Professor’s book looks at science behind jury verdicts

October 11, 2012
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A psychology professor at Indiana University-Purdue University Indianapolis has written a book using, in part, scientific research to form a new theory as to how juries reach decisions.

Dennis Devine’s book, “Jury Decision Making: The State of the Science,” takes a look at two levels of decision making – the individual juror and the jury as a whole. In his integrative theory, Devine explores the “director’s cut” model for individual jurors, in which jurors create an “edited” version of the facts of each case based on what is the most satisfying and plausible. The jury, on the other hand, utilizes a “story sampling” model, in which jurors enter deliberations with their personal stories and then share them with each other. Other jurors, the individual’s participation in the deliberation discussion, and the personal characteristics of the juror influence the final narrative from which a verdict is made, according to a news release on the new book.

Devine looked at published studies on juries since the 1950s, which have produced various models about the jury process, including the story model and social decision scheme model. The story model proposes that jurors base their decision or verdict on a chronological narrative they create from the evidence. These stories often vary across jurors because of their different backgrounds. The social decision scheme model examines the influence of initial jury votes on how people are swayed to join the majority opinion, the release says.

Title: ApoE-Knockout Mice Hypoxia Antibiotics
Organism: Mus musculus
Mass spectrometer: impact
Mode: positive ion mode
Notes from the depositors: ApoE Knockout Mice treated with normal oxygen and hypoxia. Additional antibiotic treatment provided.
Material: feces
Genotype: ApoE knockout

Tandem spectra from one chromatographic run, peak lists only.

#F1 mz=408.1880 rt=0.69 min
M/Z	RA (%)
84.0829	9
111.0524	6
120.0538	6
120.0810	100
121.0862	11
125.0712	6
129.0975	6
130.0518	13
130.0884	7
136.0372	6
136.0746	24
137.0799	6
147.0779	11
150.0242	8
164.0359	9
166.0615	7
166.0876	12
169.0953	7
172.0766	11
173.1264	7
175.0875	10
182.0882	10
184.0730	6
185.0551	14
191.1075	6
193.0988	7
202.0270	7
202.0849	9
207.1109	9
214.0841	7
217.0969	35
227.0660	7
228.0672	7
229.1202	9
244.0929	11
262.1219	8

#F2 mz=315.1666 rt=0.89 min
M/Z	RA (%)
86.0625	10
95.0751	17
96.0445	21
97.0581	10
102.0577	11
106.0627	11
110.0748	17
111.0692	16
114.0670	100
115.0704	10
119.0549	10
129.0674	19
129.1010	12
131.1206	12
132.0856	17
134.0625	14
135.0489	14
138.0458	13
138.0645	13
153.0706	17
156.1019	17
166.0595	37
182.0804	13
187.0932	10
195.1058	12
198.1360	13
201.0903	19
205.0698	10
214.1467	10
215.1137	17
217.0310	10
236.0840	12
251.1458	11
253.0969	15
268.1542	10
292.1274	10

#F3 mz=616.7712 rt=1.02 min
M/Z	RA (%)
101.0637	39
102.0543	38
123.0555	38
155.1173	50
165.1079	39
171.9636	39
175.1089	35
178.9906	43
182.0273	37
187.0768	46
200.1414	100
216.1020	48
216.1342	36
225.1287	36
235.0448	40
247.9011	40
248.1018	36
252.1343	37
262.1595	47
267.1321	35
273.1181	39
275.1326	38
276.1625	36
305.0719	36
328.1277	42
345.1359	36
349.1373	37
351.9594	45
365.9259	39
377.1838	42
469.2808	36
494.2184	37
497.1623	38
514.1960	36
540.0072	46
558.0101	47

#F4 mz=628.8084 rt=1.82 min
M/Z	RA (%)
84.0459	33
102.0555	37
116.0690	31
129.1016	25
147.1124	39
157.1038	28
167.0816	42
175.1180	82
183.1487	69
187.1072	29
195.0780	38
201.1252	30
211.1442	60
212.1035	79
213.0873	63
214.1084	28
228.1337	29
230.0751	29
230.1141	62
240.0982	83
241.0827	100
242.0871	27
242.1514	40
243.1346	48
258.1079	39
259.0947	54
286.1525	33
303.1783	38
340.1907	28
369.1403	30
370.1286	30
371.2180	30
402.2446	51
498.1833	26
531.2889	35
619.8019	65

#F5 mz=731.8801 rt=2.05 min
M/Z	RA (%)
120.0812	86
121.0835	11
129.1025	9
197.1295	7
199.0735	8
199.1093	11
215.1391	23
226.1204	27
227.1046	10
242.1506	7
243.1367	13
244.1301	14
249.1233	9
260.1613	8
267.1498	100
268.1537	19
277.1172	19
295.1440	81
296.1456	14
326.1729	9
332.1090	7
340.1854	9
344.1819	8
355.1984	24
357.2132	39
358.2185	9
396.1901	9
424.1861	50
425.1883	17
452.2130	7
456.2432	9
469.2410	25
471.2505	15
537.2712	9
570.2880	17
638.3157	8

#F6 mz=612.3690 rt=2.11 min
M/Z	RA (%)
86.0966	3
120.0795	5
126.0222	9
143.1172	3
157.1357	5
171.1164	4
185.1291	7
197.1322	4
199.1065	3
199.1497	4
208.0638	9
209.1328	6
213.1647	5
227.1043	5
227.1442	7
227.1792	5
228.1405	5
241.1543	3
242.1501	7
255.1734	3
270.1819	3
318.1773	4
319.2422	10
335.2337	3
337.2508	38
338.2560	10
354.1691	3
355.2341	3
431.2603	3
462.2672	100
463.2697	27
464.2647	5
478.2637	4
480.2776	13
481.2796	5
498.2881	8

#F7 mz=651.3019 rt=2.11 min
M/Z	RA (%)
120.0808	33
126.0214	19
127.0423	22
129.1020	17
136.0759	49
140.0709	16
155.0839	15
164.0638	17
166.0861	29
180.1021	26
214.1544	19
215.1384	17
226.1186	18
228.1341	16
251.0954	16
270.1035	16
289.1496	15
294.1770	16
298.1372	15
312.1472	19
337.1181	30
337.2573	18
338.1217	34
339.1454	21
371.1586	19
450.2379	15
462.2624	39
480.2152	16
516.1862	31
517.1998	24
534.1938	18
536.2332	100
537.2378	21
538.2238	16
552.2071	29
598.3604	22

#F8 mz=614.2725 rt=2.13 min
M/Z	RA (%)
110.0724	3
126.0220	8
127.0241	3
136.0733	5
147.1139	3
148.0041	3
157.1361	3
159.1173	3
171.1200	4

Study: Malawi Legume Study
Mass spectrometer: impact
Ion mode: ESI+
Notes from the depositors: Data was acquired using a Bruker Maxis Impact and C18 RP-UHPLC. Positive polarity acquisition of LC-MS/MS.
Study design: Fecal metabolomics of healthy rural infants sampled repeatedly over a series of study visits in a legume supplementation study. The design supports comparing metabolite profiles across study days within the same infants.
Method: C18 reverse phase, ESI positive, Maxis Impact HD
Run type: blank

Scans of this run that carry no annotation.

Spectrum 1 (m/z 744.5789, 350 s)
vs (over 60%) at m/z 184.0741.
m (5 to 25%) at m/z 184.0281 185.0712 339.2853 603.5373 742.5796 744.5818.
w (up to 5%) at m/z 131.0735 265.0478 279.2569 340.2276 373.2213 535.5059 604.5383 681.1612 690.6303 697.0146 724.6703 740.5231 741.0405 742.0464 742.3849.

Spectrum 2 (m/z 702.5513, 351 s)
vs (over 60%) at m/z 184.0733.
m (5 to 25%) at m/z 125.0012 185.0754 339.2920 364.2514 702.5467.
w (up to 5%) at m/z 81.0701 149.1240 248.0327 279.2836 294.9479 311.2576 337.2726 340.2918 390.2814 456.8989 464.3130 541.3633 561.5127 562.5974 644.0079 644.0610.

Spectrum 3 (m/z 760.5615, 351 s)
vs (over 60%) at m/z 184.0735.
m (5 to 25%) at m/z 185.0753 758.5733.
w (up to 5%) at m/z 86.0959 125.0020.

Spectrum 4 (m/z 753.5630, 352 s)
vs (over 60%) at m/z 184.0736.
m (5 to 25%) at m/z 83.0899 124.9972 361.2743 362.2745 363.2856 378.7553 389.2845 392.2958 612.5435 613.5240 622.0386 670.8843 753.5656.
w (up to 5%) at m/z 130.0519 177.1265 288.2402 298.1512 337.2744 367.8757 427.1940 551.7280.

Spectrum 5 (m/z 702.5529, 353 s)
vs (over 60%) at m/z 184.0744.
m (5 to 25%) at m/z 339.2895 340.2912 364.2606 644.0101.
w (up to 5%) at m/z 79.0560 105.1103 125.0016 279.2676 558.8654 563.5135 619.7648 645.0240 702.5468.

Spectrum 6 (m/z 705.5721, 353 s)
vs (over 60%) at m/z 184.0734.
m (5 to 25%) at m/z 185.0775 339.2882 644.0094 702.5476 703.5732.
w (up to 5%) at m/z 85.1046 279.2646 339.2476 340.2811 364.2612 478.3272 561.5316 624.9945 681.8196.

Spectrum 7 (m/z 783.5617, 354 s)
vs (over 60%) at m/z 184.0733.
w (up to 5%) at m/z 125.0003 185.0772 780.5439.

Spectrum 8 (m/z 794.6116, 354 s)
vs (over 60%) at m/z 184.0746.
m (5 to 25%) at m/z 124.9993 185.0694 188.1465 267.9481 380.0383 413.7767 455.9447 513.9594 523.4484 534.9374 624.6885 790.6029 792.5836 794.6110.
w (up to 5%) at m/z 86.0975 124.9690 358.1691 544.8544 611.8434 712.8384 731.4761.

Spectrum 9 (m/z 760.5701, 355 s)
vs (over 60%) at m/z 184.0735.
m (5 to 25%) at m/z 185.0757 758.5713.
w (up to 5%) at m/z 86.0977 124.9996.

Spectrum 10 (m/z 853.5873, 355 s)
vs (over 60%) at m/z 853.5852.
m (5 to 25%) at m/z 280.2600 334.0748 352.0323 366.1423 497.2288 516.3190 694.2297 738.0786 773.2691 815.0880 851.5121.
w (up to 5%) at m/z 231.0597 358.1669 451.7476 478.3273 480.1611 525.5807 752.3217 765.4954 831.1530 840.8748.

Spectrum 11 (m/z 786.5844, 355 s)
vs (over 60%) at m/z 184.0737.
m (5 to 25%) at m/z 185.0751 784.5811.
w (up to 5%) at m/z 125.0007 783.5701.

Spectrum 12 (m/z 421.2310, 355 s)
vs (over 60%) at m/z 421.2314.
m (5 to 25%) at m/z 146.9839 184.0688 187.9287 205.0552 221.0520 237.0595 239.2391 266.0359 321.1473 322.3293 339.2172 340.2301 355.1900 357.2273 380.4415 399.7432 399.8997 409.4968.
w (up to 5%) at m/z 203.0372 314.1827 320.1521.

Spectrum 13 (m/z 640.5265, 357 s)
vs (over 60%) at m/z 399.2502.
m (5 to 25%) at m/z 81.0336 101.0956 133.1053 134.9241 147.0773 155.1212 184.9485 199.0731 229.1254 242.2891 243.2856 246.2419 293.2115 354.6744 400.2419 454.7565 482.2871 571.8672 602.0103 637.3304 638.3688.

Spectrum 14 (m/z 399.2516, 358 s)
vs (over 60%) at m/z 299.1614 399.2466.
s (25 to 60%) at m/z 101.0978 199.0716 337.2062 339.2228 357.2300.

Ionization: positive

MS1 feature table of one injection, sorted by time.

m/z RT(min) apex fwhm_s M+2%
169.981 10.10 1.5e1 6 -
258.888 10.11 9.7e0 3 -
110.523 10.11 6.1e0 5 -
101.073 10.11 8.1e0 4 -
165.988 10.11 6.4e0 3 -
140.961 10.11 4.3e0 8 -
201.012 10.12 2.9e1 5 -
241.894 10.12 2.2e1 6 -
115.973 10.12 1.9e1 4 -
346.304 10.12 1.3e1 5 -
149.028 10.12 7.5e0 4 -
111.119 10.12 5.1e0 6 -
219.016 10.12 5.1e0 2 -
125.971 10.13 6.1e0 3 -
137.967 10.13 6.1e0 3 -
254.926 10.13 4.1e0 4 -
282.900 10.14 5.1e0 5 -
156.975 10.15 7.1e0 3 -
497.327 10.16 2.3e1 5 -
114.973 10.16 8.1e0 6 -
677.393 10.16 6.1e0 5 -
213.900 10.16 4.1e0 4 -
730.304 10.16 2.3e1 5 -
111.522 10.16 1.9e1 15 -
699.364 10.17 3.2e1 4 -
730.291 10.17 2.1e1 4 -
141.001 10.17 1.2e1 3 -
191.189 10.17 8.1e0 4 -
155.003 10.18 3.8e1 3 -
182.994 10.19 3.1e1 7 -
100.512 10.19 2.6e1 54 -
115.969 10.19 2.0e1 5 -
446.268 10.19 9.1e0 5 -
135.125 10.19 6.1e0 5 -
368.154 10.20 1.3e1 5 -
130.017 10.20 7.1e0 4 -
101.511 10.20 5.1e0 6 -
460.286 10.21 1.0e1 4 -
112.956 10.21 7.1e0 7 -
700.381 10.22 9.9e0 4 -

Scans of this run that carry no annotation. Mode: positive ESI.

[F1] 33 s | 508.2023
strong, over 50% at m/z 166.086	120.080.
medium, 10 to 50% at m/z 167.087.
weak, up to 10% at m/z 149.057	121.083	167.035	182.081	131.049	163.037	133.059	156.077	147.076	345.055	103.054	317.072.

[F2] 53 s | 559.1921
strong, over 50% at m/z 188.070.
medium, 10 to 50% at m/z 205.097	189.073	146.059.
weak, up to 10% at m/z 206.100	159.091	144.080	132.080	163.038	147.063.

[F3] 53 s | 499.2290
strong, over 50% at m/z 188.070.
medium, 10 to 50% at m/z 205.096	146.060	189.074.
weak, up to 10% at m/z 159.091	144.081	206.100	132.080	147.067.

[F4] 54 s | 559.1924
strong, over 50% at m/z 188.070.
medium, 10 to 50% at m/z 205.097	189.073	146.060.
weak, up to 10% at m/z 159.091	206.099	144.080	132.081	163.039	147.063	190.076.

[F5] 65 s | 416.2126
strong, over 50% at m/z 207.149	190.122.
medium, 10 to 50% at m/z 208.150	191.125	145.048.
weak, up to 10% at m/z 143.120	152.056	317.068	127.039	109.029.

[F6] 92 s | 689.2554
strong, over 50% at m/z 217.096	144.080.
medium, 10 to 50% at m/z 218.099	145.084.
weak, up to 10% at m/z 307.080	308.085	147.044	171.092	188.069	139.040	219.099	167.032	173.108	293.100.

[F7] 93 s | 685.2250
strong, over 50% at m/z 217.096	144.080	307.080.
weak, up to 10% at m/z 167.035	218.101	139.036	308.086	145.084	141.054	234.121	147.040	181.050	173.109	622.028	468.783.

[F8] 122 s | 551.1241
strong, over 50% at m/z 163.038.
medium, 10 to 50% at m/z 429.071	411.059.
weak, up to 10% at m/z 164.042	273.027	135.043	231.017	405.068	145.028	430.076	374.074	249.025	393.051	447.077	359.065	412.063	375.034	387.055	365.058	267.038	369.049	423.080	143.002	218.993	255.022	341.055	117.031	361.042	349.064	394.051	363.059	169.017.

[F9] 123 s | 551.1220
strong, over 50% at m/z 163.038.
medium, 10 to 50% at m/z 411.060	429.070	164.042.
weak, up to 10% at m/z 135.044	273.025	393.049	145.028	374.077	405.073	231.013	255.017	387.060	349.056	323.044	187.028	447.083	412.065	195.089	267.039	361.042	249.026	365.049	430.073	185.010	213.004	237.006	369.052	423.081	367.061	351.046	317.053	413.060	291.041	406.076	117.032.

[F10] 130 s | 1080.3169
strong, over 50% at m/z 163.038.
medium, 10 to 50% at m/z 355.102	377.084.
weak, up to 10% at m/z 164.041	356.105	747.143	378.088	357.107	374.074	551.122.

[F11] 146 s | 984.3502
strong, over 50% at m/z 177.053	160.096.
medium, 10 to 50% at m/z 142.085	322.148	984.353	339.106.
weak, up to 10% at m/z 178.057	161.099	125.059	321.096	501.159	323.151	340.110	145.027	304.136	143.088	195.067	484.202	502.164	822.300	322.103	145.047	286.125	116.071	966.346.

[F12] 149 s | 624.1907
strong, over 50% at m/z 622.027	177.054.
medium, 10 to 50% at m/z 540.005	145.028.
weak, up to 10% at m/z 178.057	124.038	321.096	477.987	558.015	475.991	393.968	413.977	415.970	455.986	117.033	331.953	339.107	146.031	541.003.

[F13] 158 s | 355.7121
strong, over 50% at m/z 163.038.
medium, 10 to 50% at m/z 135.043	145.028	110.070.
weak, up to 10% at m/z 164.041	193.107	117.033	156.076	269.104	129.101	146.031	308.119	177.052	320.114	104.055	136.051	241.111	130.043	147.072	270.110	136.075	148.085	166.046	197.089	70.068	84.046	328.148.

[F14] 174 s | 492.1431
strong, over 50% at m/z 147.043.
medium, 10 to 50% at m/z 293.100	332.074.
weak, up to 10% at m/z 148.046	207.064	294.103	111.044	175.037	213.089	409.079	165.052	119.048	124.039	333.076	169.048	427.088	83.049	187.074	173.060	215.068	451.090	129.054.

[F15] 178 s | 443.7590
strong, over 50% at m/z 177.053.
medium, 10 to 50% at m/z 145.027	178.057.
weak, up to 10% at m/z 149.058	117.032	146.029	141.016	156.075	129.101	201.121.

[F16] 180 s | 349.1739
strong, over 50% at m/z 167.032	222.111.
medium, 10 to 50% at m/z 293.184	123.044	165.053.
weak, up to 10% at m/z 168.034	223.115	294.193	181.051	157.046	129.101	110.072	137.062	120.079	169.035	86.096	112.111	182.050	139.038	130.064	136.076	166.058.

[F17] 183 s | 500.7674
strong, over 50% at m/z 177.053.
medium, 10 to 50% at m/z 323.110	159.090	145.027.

“Currently, there are some real disconnects between the legal system and the scientific research,” Devine said. “Attorneys value precedent and rationale. This book comes from a scholarly perspective, where we attempt to learn something from the systematic collection of data and use it to better understand this process and improve it in the future.”
 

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  1. Hail to our Constitutional Law Expert in the Executive Office! “What you’re not paying attention to is the fact that I just took an action to change the law,” Obama said.

  2. What is this, the Ind Supreme Court thinking that there is a separation of powers and limited enumerated powers as delegated by a dusty old document? Such eighteen century thinking, so rare and unwanted by the elites in this modern age. Dictate to us, dictate over us, the massess are chanting! George Soros agrees. Time to change with times Ind Supreme Court, says all President Snows. Rule by executive decree is the new black.

  3. I made the same argument before a commission of the Indiana Supreme Court and then to the fedeal district and federal appellate courts. Fell flat. So very glad to read that some judges still beleive that evidentiary foundations matter.

  4. KUDOS to the Indiana Supreme Court for realizing that some bureacracies need to go to the stake. Recall what RWR said: "No government ever voluntarily reduces itself in size. Government programs, once launched, never disappear. Actually, a government bureau is the nearest thing to eternal life we'll ever see on this earth!" NOW ... what next to this rare and inspiring chopping block? Well, the Commission on Gender and Race (but not religion!?!) is way overdue. And some other Board's could be cut with a positive for State and the reputation of the Indiana judiciary.

  5. During a visit where an informant with police wears audio and video, does the video necessary have to show hand to hand transaction of money and narcotics?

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